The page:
All markets firmed on Tuesday, strength in grains outpacing strength in oilseeds.
- Chicago wheat July contract up US30c/bu to 693.5c;
- Kansas wheat July contract up 24.25c/bu to 637.5c;
- Minneapolis wheat July contract up 44c/bu to 771.5c;
- MATIF wheat September contract up €5/t to €218.75/t;
- Corn July contract up 32c/bu to 688.75c;
- Soybeans July contract up 18c/bu to 1548.5c;
- Winnipeg canola July contract up C$6.70/t to $896.70;
- MATIF rapeseed August contract up €16.75/t to €532/t;
- US dollar index up 0.1 to 89.9;
- AUD firmer at US$0.775;
- CAD weaker at $1.207;
- EUR weaker at $1.221;
- ASX wheat July contract down A$1/t to $303/t;
- ASX wheat January 2022 up $0.50/t to $310.50/t.
This is a weather market.
It was 100 degrees Fahrenheit in North Dakota (38°C) and that was the foreword to last night’s novel. With little-to-no rain forecast in the medium-term, ideas are gaining momentum that the spring wheat crop is going from bad to worse.
Minneapolis spring wheat last night stole the show rallying US44c/bu, 6 pc.
Meanwhile, at the other end of the country, the HRW belt through TX,OK and KS have plenty of rain and are about to see a deluge which is not ideal for a crop that is 17pc harvested (Texas) and is fully mature.
Chicago and Kansas wheat futures both were about 4pc firmer.
Corn firmed almost 5pc despite good rainfall throughout the belt. USDA had its first crack at corn conditions which it rated 76pc good-to-excellent versus trade guesses of 70pc. Interesting to see what the market makes of this and a dryer forecast.
Beans were passively higher by US17.75c/bu, meal put on $2.80/st and oil rallied 1.54c/lb, about 2pc. In outside markets the Dow snuck on another 45 points and the Aussie was trading at 0.7750.
In a seemingly endless parade of Russian crop estimates, crop consultancy IKAR called the Russian crop up 500,000t to 79.5 million tonnes (Mt).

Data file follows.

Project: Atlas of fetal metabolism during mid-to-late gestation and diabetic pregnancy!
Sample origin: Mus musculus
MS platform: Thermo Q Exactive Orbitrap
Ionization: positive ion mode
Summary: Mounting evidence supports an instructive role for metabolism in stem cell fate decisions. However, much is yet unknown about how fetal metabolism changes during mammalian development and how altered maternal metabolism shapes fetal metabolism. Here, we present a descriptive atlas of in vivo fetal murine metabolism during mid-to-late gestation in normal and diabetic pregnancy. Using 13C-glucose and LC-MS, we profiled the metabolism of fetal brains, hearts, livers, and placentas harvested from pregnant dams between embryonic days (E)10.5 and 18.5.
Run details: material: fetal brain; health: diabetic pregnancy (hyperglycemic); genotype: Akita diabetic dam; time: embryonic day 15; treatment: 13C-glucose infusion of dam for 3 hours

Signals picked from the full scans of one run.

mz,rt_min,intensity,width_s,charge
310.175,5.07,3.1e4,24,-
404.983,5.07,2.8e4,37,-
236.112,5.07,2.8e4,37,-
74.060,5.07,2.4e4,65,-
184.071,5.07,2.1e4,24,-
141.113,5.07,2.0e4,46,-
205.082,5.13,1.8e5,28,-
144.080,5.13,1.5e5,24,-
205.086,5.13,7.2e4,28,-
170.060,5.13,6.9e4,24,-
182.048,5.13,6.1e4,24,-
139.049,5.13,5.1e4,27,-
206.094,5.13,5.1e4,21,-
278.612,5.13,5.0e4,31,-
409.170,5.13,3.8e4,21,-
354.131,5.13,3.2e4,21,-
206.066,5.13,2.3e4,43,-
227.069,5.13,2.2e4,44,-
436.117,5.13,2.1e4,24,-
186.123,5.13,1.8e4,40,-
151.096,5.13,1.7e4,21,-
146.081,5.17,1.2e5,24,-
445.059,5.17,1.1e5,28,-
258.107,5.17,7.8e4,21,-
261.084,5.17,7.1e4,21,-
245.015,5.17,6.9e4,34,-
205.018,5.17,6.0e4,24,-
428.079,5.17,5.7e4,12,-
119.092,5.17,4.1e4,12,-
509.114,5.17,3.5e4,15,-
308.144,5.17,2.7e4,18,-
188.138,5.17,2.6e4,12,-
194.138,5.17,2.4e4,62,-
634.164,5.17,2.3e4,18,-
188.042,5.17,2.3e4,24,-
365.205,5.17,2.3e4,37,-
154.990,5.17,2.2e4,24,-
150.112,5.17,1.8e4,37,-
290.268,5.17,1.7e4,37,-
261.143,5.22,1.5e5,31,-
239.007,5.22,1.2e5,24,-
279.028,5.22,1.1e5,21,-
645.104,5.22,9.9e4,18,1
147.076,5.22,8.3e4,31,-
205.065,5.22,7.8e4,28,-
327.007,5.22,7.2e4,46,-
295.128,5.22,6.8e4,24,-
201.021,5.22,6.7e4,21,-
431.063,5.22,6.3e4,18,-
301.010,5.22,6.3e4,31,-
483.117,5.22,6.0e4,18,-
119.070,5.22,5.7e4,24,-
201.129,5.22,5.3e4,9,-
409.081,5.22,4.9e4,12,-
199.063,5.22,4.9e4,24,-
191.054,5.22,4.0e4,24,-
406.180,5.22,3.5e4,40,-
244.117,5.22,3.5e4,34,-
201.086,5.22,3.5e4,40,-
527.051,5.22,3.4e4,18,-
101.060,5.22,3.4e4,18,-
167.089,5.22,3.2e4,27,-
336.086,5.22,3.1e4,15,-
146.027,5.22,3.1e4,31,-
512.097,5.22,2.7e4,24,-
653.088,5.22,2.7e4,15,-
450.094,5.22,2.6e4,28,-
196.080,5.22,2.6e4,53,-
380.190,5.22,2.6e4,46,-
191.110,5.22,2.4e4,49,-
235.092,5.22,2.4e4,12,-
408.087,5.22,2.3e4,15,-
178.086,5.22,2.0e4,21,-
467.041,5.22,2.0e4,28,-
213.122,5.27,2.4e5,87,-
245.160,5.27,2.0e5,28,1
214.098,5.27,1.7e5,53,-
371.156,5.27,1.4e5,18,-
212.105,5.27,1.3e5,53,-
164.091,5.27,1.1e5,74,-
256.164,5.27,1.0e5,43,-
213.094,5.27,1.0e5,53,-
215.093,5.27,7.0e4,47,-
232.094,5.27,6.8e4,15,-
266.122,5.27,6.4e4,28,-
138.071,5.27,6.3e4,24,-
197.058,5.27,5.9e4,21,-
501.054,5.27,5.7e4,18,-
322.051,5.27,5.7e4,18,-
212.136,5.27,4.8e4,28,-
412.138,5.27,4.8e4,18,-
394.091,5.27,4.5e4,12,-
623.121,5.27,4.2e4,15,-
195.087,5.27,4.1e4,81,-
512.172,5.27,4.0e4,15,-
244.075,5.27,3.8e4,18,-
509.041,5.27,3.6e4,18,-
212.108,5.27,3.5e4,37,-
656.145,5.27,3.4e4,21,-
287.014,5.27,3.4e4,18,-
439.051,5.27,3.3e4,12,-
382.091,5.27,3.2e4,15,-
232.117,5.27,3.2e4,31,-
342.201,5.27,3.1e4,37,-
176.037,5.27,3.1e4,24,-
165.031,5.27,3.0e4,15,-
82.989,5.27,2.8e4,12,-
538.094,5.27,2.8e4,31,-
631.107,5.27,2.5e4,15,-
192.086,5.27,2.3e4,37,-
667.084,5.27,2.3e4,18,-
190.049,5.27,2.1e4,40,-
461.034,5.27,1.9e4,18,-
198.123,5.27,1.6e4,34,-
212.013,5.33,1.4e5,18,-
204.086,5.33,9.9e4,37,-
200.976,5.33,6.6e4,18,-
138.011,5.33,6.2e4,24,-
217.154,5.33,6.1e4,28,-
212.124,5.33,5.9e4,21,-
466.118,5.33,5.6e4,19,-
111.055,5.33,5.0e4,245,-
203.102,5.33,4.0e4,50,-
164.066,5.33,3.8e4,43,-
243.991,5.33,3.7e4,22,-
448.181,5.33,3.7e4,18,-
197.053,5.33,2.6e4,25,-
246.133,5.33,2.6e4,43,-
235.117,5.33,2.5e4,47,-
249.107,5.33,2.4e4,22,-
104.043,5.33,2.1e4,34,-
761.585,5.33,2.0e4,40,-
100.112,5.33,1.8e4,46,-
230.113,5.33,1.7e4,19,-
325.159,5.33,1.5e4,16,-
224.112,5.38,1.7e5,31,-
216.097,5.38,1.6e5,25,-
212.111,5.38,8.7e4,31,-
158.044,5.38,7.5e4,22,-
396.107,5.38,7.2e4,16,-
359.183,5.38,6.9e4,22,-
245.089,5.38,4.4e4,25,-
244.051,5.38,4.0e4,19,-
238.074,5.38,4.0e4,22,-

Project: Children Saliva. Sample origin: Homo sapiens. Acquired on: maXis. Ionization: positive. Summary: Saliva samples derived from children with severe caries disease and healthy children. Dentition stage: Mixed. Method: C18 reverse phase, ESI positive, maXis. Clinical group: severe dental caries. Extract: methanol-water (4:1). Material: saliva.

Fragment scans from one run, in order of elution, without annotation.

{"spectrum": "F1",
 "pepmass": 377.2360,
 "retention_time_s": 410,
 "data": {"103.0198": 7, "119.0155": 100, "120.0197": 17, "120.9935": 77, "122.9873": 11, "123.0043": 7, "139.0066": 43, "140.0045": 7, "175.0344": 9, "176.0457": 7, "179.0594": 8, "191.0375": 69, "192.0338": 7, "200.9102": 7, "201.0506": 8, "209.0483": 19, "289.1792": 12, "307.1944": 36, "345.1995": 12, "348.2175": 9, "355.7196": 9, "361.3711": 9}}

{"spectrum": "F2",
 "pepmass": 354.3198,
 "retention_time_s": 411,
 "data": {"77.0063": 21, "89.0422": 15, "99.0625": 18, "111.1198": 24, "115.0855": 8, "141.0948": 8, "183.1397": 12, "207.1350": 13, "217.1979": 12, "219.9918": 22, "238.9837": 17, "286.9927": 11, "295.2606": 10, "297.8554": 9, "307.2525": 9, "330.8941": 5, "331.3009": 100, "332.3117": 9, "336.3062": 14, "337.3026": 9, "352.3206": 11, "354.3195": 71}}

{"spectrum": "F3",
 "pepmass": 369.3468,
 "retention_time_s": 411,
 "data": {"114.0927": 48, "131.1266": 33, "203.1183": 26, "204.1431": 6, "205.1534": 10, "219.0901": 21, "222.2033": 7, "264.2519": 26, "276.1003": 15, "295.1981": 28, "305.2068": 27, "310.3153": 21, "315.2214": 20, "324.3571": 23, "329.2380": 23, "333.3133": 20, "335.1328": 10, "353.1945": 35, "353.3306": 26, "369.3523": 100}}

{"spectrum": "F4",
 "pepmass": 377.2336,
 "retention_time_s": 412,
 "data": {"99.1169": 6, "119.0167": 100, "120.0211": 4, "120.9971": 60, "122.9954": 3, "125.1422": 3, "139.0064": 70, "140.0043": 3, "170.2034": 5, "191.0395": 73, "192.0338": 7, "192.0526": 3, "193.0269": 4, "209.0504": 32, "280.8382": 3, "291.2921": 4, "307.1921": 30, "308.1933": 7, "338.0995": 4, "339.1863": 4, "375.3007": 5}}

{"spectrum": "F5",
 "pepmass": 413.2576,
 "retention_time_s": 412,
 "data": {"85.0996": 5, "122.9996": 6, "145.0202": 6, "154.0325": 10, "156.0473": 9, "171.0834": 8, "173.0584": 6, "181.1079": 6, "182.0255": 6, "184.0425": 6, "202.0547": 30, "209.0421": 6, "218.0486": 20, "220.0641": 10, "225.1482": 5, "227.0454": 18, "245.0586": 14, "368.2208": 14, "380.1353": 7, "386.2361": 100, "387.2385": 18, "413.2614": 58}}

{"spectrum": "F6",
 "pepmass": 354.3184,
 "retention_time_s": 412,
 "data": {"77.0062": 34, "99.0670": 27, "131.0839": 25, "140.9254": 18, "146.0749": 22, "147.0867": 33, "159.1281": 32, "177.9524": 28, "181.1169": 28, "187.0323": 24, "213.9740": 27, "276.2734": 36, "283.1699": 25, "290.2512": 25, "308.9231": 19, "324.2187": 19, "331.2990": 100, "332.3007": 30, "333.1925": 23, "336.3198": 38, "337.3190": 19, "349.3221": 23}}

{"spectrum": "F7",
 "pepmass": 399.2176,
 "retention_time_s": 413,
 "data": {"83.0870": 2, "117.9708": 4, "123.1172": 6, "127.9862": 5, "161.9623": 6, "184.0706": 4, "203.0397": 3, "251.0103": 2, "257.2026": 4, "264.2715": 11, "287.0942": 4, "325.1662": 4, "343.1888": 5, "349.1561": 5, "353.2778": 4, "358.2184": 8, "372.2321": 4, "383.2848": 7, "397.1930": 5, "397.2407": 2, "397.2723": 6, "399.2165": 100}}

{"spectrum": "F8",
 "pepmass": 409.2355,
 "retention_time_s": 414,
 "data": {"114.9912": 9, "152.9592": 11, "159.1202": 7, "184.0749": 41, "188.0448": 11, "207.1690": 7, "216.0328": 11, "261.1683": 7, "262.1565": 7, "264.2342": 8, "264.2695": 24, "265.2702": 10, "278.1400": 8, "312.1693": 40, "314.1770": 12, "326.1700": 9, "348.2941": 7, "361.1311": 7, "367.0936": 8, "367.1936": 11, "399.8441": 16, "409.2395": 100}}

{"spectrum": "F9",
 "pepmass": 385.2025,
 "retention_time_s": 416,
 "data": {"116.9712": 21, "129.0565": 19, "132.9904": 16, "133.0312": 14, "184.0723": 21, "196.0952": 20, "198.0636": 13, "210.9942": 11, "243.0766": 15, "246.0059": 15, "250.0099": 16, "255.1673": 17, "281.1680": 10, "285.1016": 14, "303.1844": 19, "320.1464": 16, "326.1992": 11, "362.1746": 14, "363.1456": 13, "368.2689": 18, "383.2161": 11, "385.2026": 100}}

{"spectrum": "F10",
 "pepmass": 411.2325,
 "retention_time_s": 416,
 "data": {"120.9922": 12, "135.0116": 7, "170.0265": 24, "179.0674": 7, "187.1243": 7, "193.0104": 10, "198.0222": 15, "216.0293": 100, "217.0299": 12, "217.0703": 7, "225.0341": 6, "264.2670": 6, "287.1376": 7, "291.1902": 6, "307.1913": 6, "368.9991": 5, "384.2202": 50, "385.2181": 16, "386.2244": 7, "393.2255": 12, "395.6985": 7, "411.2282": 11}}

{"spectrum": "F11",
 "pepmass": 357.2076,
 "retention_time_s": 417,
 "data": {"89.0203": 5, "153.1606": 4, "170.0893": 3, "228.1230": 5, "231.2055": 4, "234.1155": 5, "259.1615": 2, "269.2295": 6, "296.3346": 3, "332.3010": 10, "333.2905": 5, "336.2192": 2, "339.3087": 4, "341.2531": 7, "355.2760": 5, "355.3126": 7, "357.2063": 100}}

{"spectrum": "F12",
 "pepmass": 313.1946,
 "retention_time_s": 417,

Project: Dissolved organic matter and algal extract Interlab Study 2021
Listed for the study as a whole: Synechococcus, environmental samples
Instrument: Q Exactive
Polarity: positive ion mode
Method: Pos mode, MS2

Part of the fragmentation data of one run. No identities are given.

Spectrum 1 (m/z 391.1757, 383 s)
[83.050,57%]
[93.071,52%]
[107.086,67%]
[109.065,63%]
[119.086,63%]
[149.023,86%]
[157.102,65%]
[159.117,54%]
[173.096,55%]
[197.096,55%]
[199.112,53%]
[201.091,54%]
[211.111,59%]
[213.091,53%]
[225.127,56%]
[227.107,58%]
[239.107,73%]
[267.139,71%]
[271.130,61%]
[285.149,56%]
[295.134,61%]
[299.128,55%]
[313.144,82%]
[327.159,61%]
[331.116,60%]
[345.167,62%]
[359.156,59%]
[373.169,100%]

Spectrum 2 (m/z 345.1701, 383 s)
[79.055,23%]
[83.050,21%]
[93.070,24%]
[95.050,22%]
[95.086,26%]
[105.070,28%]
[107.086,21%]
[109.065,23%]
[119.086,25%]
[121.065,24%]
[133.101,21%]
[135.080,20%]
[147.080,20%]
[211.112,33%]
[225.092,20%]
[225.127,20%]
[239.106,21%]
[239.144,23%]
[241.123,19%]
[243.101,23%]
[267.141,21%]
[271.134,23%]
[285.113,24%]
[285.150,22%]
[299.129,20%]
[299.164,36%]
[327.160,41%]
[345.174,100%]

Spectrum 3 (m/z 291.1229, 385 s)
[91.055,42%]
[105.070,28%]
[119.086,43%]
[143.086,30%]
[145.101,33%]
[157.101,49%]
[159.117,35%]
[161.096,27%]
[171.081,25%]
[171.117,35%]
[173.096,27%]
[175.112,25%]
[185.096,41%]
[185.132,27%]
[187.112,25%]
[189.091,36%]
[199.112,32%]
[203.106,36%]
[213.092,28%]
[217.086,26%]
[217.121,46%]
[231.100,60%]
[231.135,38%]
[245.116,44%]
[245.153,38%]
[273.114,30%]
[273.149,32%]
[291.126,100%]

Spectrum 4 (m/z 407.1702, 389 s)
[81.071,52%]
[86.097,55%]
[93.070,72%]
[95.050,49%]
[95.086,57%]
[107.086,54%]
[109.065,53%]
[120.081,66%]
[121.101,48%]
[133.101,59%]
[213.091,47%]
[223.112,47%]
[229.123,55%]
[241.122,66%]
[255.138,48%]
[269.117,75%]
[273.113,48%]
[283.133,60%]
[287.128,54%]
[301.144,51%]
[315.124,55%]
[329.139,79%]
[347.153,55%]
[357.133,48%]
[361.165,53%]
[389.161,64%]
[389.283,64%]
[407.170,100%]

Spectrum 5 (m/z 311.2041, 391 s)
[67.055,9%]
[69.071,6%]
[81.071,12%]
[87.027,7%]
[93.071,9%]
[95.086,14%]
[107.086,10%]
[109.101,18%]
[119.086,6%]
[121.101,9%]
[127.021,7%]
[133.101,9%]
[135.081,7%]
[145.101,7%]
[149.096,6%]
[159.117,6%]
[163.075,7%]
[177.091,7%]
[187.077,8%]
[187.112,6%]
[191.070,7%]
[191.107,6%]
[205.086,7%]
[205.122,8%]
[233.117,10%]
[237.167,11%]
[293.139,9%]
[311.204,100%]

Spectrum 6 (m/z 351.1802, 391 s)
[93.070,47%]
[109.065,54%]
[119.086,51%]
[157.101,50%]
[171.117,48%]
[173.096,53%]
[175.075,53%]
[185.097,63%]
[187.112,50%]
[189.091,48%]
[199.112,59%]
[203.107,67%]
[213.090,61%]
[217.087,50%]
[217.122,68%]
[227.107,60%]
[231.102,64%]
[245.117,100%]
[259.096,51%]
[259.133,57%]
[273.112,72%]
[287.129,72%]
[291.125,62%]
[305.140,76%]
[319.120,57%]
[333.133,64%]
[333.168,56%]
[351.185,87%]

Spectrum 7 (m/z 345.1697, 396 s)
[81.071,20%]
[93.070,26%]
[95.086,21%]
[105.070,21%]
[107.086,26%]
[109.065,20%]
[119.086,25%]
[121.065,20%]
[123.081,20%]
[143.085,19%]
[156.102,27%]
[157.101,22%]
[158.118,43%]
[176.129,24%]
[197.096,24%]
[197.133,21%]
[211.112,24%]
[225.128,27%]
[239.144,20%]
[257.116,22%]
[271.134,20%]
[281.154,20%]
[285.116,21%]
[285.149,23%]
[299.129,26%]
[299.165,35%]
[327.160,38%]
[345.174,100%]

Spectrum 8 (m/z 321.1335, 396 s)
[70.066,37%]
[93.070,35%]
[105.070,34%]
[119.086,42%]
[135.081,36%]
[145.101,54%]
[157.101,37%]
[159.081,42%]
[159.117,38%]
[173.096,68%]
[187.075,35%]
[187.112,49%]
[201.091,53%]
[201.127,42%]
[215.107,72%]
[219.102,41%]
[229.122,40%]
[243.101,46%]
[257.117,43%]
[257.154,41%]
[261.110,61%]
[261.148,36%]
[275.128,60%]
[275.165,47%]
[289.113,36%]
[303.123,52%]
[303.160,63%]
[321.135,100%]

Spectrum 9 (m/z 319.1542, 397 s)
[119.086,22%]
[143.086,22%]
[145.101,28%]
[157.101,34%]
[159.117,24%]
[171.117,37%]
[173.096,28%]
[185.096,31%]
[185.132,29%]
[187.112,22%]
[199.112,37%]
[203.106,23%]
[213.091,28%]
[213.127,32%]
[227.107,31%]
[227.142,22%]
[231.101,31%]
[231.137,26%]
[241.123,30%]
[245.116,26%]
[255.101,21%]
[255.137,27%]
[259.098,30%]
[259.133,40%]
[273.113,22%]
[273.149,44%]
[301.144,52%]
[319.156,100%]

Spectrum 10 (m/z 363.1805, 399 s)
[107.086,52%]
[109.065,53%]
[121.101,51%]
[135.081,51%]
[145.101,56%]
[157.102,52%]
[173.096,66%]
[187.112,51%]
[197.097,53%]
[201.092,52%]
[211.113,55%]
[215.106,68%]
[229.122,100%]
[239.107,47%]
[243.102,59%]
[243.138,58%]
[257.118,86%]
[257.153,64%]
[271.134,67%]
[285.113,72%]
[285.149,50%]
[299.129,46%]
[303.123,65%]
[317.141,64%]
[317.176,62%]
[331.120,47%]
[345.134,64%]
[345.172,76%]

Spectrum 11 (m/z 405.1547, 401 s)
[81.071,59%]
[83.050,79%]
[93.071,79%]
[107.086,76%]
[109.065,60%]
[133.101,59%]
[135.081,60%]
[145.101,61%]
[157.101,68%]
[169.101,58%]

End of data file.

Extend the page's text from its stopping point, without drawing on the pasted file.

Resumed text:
Brazil agribusiness consultancy AgRural sliced another 5Mt off their corn crop, pegging it at 73Mt vs USDA at 102Mt
As soaring summer demand begins to outstrip still-muted supply from major oil suppliers such as the US and OPEC, US benchmark oil prices close 2.1 percent higher at $67.72 a barrel, the highest closing price since Oct. 22, 2018. An oil-producers group that includes OPEC and Russia agreed today, as expected, to maintain a slow pace of production increases that may be insufficient to meet rapidly rebounding global demand, especially given that US oil production has remained unchanged for the past year, hovering around 11 million barrels per day. The weekly API data on US oil stocks will be released tomorrow, followed by official EIA data on Thursday
Live cattle futures on the Chicago Mercantile Exchange are down 2.3 percent, owing in part to a cyber-attack on major meat supplier JBS, which has impacted the company’s operations around the world. The dip in futures prices reflects apprehension over the magnitude of the intrusion, as it is unclear how much damage the attack has done to JBS’ operations.
Current crop markets again remained relatively unchanged yesterday. We saw some more action on wheat and barley, both continuing to trade on the east coast. New crop bids/offers again remained wide and canola markets were unchanged in eastern and Western Australia yesterday.
Showers of rain were pushing through SA this morning with a front crossing the SA Mallee. There were reports of growers and agronomists trying to define yield potential in the Victorian Mallee region. That situation will clarify over the next two weeks and will depend on rain.
Even though freight rates are not easing, logistics feel to be freeing up. Growers are finishing seeding programs and grower fleets are becoming more available for June/July.
Source: Lachstock Consulting